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Tropical Storm Kirk accelerating over Atlantic; Leslie to dissipate

By
Allen Cone and Daniel Uria
The National Hurricane Center forecasts Kirk will gain faster westward motion across the deep tropical Atlantic Ocean through Tuesday but weakening is likely during the middle to latter part of the week. Image courtesy NOAA
The National Hurricane Center forecasts Kirk will gain faster westward motion across the deep tropical Atlantic Ocean through Tuesday but weakening is likely during the middle to latter part of the week. Image courtesy NOAA

Sept. 23 (UPI) -- Tropical Storm Kirk was accelerating westward over the eastern tropical Atlantic as Subtropical Storm Leslie formed Sunday, the National Hurricane Center said.

Kirk, which became a named storm Saturday, was moving westward 23 mph at 40 mph and was 645 miles southwest of the southernmost Cabo Verde Islands, the NHC said in its 5 p.m. advisory.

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The NHC said in an 5 p.m. advisory Leslie remained a subtropical storm but was expected to be a short-lived cyclone as it was moving west at 3 mph at 40 mph 1145 miles west-southwest of the Azores.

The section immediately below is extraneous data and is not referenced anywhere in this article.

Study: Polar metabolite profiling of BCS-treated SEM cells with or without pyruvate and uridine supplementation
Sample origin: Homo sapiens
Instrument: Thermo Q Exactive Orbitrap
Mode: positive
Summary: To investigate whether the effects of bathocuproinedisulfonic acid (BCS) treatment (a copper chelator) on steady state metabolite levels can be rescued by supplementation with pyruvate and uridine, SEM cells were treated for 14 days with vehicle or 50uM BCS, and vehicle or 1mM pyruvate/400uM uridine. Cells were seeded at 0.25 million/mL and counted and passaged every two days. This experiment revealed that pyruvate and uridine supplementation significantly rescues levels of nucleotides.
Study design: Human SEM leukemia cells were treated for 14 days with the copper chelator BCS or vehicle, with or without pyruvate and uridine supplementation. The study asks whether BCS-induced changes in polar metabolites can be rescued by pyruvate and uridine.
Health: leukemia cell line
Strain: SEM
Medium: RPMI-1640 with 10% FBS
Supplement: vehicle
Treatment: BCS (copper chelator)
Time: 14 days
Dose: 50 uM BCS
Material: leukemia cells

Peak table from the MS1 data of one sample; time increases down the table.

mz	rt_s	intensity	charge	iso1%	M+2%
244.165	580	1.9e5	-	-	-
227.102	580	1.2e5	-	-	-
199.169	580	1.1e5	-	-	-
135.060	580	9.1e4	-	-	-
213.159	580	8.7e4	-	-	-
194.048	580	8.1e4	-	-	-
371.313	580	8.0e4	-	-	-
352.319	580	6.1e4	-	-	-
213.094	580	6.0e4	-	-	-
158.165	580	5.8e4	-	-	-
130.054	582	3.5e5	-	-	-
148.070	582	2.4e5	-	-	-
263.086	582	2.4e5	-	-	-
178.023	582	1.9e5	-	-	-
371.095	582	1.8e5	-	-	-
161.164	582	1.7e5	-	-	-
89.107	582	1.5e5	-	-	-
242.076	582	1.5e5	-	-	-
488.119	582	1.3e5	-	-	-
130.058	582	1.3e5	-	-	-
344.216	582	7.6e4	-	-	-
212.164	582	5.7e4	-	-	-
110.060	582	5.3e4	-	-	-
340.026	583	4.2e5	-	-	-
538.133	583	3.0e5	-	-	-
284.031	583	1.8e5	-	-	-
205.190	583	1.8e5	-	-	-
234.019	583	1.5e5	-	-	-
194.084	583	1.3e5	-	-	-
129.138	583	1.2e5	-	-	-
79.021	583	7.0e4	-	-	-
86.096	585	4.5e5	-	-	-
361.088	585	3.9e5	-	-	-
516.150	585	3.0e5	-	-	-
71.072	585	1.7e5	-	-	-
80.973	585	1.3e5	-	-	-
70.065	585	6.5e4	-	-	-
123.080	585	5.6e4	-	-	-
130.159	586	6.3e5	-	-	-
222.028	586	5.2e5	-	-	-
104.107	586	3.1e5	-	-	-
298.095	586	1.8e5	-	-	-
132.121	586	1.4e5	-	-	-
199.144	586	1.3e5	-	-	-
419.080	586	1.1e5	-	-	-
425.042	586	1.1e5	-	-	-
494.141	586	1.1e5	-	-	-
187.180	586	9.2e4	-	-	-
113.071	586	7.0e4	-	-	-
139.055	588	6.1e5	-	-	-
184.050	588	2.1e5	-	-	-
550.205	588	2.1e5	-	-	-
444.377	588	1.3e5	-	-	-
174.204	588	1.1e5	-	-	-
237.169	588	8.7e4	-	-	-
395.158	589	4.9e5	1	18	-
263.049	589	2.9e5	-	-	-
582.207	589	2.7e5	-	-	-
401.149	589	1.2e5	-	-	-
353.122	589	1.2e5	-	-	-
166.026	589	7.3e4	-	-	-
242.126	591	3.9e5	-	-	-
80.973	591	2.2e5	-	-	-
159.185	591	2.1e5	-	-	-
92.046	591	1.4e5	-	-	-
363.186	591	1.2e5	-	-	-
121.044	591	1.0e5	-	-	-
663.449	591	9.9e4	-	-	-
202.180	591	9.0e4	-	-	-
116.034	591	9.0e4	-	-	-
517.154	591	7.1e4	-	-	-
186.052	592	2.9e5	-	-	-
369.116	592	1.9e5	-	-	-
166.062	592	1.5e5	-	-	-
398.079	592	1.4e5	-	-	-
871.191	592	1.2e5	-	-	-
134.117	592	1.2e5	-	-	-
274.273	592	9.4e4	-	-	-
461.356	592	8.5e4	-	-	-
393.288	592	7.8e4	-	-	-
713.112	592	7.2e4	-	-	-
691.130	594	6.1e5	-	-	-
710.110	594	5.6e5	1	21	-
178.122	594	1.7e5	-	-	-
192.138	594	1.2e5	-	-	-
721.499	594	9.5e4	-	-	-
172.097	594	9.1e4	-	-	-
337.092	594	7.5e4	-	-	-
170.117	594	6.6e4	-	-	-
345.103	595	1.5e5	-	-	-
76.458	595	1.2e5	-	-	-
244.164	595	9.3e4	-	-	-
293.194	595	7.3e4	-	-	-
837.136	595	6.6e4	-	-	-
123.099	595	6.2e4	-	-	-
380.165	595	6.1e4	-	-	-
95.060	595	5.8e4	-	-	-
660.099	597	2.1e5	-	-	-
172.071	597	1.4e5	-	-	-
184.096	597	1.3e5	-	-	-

No coastal watches or warnings were in effect for either storm.

For Kirk, tropical-storm-force winds extend outward up to 70 miles to the north of the center. For Leslie, 40 mph winds winds extend outward up to 230 miles from the center.

Kirk is predicted to make an even faster westward motion across the deep tropical Atlantic Ocean through Tuesday but weakening is likely during the middle to latter part of the week.

"The biggest limiting factors for intensification would be the cyclone's fast motion and possible entrainment of dry air," NHC forecaster Robbie Berg said in a discussion. "Like every other tropical cyclone which has approached the Lesser Antilles from the east this season, Kirk is expected to run into strong westerly shear in 4-5 days, resulting in weakening as the cyclone gets closer to the islands."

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Leslie, which became the 12th named storm was expected to move slowly Sunday and Monday, the NHC said. After that time, with the development of the new low to the north, Leslie will likely move east until it becomes absorbed.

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